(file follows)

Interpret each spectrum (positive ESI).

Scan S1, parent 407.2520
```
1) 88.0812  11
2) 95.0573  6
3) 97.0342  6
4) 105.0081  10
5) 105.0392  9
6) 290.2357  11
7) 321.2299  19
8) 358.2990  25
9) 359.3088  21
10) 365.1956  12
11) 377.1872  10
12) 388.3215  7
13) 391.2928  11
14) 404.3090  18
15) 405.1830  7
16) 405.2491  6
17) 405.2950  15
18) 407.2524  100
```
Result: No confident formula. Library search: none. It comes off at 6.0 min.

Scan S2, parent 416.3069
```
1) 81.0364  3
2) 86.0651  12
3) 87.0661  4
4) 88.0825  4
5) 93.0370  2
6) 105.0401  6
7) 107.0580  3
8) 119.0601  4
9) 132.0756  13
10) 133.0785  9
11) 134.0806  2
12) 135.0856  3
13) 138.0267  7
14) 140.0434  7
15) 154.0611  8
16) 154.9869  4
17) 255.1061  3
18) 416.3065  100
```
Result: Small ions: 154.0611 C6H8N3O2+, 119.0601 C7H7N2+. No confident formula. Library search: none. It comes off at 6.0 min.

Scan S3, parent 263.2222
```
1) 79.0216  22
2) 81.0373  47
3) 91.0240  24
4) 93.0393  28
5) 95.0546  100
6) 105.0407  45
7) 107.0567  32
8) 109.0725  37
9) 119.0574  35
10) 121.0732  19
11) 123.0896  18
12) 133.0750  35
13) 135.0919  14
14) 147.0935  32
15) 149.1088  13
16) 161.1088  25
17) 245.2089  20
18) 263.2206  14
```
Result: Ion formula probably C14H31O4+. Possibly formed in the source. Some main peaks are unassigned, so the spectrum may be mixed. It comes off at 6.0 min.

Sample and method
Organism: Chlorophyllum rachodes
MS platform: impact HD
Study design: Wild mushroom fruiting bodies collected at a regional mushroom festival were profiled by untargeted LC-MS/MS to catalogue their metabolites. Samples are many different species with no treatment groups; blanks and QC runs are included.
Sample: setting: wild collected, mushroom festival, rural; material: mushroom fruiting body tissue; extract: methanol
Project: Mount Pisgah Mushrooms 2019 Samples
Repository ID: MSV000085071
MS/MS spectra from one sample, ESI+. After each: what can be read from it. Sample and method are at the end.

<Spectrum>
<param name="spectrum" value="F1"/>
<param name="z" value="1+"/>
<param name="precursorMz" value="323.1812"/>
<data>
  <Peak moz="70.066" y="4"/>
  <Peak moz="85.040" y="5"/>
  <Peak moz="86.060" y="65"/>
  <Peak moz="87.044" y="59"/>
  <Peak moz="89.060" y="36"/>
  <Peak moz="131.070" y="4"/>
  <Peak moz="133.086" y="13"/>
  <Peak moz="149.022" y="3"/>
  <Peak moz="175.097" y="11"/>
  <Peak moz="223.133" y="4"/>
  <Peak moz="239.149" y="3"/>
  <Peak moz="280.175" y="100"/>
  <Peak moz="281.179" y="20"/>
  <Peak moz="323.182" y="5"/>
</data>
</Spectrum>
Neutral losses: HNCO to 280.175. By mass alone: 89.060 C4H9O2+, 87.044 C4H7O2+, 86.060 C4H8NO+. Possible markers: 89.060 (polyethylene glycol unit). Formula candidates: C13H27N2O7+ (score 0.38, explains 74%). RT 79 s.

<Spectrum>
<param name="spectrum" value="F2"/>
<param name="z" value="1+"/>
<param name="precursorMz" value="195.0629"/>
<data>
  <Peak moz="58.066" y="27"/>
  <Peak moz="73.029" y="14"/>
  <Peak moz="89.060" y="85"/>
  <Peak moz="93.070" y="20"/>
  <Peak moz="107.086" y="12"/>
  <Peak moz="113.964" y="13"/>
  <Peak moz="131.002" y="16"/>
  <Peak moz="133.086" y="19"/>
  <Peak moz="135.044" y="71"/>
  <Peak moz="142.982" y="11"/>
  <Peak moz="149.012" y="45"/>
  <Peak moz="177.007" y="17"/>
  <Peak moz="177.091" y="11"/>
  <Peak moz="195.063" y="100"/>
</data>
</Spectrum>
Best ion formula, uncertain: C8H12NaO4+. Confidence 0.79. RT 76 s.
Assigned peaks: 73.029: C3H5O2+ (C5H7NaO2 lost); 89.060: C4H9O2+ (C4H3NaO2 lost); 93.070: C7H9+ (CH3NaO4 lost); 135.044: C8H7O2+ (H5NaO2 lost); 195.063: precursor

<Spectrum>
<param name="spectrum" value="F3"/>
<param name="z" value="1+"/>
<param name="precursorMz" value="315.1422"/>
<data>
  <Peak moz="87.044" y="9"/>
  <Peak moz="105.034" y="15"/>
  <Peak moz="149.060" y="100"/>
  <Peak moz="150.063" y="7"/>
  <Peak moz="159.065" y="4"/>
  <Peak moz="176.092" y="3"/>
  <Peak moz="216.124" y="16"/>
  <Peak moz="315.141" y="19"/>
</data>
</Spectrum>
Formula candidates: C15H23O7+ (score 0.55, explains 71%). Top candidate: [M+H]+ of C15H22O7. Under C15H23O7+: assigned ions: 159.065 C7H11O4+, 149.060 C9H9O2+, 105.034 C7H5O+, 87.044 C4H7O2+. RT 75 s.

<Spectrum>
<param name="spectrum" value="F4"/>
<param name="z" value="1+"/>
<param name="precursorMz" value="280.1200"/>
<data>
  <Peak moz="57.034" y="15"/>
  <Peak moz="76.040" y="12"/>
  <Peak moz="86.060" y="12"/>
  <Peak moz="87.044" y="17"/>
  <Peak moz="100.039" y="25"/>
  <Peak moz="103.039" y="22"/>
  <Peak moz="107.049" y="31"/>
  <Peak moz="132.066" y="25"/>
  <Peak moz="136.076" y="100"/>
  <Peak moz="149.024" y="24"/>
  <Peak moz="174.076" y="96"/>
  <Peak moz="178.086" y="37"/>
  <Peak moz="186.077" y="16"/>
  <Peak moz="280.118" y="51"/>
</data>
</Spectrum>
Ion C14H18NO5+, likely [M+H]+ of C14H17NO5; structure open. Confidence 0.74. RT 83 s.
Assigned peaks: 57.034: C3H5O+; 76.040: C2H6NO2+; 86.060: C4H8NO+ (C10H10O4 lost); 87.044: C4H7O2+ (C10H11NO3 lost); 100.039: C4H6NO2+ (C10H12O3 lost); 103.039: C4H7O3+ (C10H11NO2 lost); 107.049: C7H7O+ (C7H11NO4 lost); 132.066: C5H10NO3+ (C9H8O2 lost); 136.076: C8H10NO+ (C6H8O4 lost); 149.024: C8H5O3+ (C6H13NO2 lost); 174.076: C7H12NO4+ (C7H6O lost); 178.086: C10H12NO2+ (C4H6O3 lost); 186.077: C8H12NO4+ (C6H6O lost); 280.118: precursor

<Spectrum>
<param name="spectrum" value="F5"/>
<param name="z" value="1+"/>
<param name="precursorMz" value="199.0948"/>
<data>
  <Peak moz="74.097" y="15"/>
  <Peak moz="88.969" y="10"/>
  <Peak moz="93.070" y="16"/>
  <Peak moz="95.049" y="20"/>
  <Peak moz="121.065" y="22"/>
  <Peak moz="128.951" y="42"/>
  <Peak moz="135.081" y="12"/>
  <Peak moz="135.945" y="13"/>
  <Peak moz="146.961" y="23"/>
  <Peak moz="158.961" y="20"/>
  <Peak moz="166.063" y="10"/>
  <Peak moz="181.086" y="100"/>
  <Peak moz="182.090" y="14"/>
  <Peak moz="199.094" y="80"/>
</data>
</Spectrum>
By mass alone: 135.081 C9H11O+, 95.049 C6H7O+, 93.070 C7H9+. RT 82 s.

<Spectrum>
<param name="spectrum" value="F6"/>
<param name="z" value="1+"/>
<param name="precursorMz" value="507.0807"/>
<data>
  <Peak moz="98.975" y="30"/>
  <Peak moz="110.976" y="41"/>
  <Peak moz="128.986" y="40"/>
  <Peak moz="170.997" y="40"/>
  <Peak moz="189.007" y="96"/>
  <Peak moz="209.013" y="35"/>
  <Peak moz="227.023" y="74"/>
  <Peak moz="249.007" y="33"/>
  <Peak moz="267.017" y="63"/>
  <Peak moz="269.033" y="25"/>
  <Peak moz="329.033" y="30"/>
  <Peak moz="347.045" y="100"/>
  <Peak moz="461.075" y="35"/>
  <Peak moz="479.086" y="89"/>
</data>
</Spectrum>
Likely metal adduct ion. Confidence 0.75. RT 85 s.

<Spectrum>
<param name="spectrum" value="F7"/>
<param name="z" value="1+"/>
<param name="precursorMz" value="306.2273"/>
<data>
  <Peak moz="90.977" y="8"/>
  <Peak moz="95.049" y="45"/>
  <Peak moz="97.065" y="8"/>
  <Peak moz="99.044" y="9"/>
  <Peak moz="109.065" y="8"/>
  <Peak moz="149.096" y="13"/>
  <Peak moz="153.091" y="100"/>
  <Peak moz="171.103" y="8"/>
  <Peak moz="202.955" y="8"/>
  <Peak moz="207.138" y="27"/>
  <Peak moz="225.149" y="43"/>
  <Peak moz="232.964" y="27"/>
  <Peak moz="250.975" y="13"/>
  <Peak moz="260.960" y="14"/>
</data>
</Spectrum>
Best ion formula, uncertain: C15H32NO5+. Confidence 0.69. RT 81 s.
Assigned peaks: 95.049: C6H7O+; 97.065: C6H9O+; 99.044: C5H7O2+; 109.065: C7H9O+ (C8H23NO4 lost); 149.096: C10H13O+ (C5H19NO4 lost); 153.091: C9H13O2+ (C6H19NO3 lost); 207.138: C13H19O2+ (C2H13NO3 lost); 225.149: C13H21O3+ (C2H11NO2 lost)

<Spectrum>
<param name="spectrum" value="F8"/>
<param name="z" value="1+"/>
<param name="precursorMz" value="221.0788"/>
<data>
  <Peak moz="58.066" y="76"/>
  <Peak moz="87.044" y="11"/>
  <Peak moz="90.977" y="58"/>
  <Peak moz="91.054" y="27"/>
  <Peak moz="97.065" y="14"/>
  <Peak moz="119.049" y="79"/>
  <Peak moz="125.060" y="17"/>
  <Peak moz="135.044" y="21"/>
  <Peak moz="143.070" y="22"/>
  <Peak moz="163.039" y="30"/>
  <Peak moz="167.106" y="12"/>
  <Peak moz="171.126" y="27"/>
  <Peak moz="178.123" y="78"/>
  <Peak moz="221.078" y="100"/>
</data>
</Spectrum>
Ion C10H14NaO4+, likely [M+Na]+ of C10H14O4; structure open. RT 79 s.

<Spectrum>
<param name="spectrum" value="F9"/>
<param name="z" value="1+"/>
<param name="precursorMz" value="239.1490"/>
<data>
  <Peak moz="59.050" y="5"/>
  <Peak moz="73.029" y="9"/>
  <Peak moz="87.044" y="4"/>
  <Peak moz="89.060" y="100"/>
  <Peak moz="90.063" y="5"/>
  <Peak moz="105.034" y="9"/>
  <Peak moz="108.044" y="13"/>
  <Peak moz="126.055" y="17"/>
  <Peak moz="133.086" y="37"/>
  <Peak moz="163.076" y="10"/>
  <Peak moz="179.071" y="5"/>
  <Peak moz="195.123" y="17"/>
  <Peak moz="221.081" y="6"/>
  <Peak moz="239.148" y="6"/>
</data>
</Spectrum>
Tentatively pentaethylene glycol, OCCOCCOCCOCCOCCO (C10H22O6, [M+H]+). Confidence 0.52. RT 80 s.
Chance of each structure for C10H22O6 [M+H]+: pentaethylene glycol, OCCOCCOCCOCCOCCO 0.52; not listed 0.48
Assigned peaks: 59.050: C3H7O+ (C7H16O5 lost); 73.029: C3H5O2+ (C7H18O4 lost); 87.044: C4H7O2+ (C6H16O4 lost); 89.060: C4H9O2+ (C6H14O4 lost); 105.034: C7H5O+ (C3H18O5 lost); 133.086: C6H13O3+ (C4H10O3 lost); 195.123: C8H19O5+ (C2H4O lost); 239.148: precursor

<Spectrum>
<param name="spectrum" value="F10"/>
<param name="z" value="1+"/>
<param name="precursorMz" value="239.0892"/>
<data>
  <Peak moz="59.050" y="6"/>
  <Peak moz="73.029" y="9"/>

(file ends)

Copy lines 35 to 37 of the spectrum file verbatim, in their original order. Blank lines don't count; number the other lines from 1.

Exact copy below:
10) 133.0785  9
11) 134.0806  2
12) 135.0856  3